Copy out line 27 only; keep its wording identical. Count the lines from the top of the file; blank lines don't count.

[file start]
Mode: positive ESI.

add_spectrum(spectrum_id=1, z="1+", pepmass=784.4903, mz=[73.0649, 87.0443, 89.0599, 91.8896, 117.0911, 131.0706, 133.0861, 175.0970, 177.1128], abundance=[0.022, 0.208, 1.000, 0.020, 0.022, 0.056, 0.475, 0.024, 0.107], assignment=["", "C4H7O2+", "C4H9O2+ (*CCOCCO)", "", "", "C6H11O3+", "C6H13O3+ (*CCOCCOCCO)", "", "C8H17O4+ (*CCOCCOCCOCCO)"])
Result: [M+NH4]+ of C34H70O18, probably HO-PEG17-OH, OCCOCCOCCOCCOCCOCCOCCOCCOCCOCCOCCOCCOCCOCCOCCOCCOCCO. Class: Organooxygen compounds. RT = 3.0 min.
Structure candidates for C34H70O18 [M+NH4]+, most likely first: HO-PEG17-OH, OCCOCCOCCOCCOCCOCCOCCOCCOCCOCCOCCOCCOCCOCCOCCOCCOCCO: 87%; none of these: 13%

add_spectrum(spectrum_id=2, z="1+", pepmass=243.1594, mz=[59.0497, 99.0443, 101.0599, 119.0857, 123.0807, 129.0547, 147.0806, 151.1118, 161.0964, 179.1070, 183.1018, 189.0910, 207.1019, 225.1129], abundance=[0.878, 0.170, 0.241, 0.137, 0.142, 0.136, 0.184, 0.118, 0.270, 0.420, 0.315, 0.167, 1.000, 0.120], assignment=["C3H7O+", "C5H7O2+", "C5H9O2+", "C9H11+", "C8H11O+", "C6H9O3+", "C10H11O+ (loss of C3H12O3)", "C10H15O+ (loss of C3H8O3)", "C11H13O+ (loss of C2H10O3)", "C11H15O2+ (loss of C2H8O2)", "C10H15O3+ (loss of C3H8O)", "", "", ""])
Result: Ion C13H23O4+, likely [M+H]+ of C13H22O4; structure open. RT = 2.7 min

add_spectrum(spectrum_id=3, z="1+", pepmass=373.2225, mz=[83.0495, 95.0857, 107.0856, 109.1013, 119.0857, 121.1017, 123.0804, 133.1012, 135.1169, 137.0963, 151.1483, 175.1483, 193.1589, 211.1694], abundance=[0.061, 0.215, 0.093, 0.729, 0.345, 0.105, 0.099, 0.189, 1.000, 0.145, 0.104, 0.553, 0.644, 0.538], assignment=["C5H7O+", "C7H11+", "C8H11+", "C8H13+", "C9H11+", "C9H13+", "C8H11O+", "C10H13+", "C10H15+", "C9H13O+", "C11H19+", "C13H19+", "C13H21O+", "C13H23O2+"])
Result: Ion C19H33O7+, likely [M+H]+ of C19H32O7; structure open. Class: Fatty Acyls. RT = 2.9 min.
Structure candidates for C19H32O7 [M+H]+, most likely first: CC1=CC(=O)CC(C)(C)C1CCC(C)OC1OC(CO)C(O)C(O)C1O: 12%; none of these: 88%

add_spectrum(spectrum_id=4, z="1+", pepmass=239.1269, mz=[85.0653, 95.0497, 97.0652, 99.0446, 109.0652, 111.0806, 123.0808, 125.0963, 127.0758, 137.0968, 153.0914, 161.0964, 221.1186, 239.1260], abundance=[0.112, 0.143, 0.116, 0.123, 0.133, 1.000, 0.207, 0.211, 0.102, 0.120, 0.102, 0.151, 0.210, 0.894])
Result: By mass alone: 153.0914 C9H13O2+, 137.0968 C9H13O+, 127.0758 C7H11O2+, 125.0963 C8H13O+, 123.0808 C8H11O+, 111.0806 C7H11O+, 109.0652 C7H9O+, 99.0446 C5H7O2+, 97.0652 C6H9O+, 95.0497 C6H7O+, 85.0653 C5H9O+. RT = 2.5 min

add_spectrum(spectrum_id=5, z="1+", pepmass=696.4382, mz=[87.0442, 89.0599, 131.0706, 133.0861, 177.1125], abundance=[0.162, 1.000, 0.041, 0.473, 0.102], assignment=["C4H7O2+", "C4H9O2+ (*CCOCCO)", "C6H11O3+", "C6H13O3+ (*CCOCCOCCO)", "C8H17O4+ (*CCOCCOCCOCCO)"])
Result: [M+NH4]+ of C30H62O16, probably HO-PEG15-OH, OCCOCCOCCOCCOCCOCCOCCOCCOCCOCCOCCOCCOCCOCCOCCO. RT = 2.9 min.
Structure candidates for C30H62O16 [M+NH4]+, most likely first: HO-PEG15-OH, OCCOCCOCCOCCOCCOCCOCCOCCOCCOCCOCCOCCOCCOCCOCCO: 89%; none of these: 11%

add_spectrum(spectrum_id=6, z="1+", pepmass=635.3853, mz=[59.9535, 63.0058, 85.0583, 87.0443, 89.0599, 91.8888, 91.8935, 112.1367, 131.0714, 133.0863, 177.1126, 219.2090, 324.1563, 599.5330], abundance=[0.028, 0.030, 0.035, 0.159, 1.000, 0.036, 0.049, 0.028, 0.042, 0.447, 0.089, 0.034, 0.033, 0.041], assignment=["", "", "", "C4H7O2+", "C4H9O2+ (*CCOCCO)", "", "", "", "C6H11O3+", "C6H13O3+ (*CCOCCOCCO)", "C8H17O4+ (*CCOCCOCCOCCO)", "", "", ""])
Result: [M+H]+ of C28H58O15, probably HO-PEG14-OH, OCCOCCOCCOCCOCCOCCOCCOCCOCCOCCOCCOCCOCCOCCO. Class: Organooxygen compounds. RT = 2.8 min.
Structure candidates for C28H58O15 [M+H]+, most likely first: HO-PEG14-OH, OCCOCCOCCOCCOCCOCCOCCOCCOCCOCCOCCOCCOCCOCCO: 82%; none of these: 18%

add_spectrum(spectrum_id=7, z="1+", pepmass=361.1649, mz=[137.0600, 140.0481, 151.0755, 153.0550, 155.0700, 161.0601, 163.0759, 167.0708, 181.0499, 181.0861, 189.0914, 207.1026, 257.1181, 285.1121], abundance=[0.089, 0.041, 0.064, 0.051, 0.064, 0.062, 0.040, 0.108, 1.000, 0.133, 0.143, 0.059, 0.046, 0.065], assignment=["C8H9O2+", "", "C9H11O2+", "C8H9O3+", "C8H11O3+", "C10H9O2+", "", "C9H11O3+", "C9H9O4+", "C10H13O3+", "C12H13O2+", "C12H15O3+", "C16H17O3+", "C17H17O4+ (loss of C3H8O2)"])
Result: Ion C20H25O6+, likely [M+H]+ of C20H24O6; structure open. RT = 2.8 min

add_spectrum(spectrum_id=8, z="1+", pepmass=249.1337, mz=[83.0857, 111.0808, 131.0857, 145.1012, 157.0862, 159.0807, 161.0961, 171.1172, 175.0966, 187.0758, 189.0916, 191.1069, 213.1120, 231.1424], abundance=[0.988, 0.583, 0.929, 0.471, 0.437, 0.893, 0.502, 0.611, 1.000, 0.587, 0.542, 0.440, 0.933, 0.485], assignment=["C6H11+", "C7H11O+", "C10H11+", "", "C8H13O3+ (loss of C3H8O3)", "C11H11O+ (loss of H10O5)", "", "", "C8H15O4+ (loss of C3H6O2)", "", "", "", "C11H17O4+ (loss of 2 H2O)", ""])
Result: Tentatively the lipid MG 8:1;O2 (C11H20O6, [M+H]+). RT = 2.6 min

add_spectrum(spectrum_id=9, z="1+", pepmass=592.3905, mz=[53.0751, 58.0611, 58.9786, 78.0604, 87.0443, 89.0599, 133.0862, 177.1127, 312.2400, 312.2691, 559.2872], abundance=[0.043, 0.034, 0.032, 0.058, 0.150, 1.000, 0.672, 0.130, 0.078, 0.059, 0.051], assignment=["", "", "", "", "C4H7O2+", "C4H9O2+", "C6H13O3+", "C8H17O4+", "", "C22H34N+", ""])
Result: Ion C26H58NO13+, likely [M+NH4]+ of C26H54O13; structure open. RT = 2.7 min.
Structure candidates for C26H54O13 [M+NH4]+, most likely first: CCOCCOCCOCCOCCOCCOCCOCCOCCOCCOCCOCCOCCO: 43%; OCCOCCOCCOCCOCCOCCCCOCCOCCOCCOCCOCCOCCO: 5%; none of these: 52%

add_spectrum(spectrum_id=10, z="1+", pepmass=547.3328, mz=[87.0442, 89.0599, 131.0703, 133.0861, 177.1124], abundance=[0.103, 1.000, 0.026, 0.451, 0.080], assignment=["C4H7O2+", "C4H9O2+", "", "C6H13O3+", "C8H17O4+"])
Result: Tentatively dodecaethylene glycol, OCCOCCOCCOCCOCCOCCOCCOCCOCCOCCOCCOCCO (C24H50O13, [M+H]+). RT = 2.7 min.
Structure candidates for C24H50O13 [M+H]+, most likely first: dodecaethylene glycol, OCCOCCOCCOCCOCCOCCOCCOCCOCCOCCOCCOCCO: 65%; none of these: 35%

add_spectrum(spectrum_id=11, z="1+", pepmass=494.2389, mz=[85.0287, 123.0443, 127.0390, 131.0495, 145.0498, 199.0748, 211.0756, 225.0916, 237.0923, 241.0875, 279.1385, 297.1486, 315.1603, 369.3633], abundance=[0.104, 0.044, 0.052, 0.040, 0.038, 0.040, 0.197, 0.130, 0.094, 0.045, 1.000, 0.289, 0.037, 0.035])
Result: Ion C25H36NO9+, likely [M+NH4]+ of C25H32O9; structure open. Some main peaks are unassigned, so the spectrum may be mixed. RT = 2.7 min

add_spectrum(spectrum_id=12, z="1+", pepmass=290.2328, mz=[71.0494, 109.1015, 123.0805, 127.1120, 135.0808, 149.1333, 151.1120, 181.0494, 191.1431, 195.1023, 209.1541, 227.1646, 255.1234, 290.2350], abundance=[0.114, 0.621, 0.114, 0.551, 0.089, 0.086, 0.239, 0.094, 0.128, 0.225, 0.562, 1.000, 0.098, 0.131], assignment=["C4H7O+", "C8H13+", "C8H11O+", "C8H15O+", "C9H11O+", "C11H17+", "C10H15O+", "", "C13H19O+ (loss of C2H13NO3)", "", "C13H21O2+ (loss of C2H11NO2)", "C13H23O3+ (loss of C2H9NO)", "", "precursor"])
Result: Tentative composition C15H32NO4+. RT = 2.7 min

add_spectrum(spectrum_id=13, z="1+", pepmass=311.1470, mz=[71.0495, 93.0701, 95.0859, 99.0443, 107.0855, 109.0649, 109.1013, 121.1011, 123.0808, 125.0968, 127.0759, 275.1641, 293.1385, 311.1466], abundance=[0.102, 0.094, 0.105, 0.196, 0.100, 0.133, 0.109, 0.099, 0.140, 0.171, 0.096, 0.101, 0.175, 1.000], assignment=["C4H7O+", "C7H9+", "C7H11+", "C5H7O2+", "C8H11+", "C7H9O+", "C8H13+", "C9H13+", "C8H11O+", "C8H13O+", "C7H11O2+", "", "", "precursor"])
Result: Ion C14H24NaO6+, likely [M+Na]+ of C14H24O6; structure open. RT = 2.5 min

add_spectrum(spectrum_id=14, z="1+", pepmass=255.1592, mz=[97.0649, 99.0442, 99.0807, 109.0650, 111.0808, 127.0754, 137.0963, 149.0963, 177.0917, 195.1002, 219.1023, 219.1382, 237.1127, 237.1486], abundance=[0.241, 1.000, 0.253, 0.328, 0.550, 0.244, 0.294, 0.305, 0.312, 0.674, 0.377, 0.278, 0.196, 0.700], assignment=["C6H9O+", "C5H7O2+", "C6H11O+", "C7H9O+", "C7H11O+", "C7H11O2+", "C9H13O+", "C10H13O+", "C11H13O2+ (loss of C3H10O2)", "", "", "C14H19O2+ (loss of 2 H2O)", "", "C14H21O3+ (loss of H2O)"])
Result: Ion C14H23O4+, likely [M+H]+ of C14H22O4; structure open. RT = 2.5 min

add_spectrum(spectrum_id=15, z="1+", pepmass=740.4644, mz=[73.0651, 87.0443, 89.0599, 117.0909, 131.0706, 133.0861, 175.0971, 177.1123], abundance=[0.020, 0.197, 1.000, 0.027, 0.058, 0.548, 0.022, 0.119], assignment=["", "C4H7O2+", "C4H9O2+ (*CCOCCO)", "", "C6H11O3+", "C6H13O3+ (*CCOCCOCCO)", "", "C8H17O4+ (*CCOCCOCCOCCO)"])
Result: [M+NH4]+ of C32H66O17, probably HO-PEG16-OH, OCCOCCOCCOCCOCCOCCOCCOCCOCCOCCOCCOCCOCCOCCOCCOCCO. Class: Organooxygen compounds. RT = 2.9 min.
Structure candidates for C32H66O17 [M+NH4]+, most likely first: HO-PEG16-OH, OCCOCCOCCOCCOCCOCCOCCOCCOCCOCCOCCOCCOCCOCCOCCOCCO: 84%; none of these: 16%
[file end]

Structure candidates for C24H50O13 [M+H]+, most likely first: dodecaethylene glycol, OCCOCCOCCOCCOCCOCCOCCOCCOCCOCCOCCOCCO: 65%; none of these: 35%